THE CLINTON administration's policy on nuclear proliferation and the use of plutonium -- the main ingredient of nuclear warheads -- is being put to test by a Swiss request to ship used commercial nuclear fuel to Britain. The fuel was provided by the US on the condition that it retain the right to approve subsequent use.
The plutonium content left over in the fuel would be extracted at the Thorp nuclear reprocessing plant at Sellafield in the UK and returned to Switzerland for commercial use. The Thorp plant had recently begun operations amid protests and fears of nuclear proliferation (Down To Earth, January 31, 1994).
The issue has become contentious because US president Bill Clinton has expressed strong opposition to the spread of plutonium. Clinton had called for a worldwide ban on the production of plutonium for military uses, as there was a huge surplus of plutonium from dismantled nuclear warheads.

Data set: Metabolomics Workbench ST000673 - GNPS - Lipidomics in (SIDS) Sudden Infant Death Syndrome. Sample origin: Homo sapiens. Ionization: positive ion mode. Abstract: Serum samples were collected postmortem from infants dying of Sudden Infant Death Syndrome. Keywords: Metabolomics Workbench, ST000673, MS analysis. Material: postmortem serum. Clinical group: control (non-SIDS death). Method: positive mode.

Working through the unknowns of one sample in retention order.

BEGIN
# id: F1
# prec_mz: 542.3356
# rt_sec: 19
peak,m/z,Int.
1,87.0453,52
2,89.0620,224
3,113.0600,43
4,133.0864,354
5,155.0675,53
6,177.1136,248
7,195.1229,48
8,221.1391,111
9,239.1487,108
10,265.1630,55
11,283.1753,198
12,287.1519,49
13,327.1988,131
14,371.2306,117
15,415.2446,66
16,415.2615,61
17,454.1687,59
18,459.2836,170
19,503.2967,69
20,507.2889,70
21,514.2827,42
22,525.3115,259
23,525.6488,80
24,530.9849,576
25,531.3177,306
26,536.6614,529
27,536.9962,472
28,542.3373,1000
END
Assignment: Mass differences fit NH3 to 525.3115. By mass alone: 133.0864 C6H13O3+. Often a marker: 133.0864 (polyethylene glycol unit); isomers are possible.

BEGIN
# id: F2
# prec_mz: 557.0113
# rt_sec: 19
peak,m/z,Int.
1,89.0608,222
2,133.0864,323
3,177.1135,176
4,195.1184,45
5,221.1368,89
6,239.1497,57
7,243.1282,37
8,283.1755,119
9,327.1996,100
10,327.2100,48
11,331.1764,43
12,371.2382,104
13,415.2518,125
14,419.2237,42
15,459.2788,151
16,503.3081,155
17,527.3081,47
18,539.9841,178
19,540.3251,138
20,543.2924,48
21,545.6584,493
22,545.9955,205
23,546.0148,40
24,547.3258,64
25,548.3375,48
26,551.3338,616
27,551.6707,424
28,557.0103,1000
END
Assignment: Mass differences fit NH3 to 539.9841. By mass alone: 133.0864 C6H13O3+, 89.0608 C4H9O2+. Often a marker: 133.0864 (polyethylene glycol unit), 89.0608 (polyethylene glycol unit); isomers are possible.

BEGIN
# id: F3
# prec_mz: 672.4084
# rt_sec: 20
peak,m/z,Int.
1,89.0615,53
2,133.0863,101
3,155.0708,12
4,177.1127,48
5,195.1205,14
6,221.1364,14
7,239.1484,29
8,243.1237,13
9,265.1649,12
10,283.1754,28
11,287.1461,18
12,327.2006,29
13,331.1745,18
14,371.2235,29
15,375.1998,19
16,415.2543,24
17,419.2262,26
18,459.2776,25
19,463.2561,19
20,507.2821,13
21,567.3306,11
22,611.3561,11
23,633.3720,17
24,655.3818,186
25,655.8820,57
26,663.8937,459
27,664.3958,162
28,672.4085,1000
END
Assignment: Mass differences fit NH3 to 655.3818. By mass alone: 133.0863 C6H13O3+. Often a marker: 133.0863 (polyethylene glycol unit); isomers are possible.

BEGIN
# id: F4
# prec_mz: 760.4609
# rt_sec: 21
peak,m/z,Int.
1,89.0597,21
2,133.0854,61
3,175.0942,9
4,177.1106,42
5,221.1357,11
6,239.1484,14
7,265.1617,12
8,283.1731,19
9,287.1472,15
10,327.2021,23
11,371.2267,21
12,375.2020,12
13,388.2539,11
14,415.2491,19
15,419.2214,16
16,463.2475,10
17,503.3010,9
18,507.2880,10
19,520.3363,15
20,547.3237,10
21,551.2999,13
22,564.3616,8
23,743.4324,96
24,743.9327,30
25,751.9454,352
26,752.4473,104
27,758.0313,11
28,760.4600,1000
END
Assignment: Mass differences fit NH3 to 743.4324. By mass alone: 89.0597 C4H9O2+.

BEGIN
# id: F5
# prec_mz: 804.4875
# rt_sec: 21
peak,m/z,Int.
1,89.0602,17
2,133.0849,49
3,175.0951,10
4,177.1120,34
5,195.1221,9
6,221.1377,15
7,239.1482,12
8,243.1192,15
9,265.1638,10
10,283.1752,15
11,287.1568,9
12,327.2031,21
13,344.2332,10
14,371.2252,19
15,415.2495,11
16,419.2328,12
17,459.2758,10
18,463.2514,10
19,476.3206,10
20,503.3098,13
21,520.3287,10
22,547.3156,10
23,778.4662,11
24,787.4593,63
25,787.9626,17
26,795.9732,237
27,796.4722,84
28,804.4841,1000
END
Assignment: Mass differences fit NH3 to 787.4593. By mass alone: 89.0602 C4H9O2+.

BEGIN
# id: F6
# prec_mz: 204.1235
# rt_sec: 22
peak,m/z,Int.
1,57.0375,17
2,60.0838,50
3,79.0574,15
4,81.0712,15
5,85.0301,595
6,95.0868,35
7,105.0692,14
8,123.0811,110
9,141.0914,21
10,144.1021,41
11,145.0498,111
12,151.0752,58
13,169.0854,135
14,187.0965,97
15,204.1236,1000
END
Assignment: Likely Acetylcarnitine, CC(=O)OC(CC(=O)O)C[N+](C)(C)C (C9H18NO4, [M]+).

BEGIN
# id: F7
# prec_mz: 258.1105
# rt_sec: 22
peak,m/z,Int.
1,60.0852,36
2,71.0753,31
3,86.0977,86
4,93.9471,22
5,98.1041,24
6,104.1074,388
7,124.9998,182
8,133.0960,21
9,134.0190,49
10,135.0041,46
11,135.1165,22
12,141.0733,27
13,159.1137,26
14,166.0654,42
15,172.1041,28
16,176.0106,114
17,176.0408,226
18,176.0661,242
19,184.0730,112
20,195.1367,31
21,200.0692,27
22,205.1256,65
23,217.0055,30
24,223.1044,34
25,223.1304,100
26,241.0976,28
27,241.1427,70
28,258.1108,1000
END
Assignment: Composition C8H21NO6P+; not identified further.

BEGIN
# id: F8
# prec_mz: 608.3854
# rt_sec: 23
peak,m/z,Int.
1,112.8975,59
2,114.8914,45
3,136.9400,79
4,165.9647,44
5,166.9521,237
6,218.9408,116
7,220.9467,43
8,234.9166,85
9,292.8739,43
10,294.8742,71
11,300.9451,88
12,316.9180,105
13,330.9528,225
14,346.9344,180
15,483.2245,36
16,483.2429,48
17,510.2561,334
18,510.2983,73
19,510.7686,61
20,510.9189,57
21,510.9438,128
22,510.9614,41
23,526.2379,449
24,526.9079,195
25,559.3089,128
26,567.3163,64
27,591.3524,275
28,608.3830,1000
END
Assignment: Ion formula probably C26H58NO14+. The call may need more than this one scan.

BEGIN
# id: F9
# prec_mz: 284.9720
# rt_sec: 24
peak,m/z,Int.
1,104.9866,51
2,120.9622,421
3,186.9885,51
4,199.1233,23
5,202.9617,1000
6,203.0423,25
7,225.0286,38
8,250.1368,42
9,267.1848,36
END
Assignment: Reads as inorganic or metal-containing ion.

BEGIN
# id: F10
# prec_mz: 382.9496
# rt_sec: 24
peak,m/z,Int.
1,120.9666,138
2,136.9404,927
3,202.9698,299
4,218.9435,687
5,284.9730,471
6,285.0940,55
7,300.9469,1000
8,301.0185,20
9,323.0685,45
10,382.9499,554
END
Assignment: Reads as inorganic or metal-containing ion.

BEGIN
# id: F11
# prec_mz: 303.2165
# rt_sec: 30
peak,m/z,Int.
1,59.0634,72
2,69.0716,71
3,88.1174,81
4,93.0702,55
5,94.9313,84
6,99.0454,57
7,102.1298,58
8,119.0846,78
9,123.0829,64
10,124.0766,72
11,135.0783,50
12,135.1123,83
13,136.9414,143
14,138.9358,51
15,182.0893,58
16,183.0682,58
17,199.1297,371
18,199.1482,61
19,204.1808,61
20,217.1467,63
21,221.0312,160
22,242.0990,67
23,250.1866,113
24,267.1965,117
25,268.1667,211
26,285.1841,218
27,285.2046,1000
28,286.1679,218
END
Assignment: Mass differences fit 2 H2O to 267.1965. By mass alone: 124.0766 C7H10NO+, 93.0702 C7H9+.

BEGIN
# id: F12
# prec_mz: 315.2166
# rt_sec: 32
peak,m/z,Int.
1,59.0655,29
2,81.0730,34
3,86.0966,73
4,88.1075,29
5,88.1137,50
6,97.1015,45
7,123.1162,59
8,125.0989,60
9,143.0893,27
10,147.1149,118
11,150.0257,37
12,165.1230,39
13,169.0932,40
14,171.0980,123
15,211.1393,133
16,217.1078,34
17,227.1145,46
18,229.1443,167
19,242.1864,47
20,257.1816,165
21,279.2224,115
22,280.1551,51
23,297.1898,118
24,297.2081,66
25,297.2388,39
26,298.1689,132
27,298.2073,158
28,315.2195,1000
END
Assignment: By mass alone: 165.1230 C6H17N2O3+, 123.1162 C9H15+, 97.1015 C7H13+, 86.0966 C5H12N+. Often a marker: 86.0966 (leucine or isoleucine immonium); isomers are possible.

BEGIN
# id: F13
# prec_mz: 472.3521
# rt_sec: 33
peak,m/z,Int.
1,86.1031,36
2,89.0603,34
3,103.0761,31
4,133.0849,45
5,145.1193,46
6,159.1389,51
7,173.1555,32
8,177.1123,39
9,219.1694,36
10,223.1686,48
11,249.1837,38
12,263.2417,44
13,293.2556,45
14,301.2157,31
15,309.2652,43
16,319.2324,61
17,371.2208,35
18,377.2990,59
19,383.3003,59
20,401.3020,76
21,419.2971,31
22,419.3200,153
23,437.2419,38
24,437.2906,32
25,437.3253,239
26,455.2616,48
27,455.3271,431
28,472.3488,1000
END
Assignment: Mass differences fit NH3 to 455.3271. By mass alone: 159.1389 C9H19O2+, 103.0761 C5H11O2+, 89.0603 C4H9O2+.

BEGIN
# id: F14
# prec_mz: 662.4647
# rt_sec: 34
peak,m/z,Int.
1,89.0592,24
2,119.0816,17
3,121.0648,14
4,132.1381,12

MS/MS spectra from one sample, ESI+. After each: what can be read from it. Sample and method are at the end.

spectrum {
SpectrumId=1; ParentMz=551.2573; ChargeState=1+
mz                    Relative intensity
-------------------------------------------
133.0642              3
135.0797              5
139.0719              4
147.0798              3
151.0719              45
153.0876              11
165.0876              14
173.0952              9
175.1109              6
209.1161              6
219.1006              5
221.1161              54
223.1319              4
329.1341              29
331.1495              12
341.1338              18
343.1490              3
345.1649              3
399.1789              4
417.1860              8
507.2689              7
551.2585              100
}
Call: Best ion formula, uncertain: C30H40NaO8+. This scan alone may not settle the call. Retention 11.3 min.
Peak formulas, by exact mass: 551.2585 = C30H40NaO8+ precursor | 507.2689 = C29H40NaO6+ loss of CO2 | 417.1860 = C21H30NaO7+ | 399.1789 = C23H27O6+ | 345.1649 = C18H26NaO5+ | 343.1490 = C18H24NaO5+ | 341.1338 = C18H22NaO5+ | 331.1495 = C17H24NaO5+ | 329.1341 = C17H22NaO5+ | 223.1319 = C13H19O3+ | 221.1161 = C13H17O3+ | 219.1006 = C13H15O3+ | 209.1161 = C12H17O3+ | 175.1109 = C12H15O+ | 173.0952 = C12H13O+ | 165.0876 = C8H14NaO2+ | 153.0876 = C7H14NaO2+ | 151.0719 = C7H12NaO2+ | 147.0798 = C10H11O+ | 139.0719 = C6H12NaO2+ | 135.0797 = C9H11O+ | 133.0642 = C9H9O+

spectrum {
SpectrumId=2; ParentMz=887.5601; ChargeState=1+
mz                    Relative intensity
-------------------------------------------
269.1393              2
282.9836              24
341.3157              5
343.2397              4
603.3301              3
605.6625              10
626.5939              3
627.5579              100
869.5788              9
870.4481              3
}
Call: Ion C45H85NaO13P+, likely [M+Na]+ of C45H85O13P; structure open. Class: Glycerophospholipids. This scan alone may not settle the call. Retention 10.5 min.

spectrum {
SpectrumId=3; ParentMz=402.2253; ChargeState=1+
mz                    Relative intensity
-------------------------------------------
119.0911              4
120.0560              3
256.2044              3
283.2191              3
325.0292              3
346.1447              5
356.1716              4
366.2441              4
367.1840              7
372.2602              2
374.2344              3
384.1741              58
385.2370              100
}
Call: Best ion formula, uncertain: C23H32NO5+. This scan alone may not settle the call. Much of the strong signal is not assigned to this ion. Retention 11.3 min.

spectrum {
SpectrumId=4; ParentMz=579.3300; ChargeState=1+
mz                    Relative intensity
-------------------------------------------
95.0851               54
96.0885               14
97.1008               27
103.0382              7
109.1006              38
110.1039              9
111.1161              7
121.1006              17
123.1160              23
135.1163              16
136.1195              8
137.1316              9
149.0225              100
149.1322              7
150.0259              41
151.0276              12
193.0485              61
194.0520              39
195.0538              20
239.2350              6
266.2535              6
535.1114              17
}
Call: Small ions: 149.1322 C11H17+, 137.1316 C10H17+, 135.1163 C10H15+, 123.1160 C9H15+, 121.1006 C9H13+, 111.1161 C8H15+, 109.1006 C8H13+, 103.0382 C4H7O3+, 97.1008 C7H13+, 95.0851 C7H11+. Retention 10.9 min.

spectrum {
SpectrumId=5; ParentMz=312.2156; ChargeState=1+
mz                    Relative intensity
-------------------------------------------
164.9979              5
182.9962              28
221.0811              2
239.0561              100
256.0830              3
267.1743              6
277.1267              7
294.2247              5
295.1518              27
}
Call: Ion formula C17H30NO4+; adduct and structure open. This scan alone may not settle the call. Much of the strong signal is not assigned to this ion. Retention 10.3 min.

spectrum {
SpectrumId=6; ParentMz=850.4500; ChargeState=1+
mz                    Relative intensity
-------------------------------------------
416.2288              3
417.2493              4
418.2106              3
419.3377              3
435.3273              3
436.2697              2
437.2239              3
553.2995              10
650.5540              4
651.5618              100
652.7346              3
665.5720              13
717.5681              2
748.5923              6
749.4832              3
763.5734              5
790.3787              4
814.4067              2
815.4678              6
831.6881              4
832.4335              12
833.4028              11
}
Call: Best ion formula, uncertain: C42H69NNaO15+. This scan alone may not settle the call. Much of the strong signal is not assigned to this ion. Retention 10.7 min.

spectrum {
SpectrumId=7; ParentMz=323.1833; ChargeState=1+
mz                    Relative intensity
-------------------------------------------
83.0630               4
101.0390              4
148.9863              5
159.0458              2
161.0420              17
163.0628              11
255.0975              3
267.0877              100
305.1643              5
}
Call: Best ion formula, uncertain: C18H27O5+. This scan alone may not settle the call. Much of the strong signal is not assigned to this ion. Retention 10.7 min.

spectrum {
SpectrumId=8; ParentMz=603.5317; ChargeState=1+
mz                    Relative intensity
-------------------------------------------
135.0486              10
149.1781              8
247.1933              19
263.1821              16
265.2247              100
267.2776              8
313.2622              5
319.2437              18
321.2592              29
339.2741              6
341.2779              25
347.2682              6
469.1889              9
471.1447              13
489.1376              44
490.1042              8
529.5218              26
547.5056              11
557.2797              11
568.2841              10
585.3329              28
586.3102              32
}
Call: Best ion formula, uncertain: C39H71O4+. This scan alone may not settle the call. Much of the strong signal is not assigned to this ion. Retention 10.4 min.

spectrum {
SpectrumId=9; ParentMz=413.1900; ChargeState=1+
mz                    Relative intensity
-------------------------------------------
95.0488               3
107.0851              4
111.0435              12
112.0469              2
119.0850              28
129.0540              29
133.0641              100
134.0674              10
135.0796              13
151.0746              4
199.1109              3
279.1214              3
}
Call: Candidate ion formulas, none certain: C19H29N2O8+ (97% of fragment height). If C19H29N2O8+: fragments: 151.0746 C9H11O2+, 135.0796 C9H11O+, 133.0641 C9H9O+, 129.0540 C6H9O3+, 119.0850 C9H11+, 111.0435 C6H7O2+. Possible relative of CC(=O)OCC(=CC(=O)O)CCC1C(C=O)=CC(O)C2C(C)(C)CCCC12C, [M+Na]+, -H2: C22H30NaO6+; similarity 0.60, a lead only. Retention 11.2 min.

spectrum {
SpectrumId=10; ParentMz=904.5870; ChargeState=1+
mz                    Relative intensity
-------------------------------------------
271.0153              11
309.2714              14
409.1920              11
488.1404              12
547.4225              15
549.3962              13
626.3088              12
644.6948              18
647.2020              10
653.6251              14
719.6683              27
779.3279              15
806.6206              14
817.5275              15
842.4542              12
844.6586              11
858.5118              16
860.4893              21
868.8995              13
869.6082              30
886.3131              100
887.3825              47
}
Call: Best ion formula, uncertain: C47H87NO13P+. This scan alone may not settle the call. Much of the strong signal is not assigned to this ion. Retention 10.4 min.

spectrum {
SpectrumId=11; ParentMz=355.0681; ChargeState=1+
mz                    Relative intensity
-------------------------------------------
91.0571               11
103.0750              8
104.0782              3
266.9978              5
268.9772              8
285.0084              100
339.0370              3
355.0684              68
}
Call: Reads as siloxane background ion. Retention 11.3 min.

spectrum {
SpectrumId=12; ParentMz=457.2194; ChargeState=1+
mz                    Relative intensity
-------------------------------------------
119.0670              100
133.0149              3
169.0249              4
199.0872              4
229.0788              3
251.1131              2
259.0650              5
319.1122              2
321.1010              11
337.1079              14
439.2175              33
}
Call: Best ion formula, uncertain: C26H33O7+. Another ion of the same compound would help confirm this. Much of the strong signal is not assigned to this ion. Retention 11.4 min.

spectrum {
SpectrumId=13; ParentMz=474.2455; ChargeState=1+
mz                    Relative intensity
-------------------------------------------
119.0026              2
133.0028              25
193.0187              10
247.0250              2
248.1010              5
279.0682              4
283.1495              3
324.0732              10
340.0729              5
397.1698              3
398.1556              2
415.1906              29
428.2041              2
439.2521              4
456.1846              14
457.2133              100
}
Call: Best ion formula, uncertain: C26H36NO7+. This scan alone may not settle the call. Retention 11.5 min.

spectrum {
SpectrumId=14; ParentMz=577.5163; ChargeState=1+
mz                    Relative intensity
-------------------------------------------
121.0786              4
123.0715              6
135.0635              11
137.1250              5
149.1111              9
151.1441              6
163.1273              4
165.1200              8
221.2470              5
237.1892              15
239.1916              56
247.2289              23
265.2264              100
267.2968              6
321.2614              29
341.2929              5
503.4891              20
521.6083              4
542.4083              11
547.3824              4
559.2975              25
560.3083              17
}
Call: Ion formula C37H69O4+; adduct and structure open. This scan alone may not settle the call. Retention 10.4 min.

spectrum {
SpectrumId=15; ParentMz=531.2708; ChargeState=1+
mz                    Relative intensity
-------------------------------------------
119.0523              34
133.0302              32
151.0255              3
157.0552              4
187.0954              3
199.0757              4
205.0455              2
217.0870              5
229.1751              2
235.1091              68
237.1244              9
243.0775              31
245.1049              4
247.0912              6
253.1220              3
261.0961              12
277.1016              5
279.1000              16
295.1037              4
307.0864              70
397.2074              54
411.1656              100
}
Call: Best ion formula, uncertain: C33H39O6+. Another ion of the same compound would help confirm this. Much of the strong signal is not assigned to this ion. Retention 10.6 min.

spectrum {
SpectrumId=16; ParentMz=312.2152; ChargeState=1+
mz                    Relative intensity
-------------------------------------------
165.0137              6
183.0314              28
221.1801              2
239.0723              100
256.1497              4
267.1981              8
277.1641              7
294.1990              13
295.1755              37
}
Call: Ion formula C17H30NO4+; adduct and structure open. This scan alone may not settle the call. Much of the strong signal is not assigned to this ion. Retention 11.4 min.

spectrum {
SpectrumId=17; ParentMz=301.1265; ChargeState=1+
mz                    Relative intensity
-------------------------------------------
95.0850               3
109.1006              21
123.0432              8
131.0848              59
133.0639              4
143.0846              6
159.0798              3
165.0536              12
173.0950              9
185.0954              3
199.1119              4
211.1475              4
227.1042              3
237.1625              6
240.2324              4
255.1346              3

But Clinton has not sought a similar ban on the reprocessing of commercial fuel to avoid offending France, Britain, Japan and Russia, who are firm about using plutonium as a commercial energy resource. Clinton has also declined to interfere with the transfer of plutonium between friendly nations.
However, opponents of nuclear proliferation argue that military and commercial plutonium cannot be differentiated. Several Democrat members of the US House of Representatives called on the government to block the Swiss shipment and have also appealed to the federal Arms Control and Disarmament Agency to issue a public assessment of the threat the transaction might pose.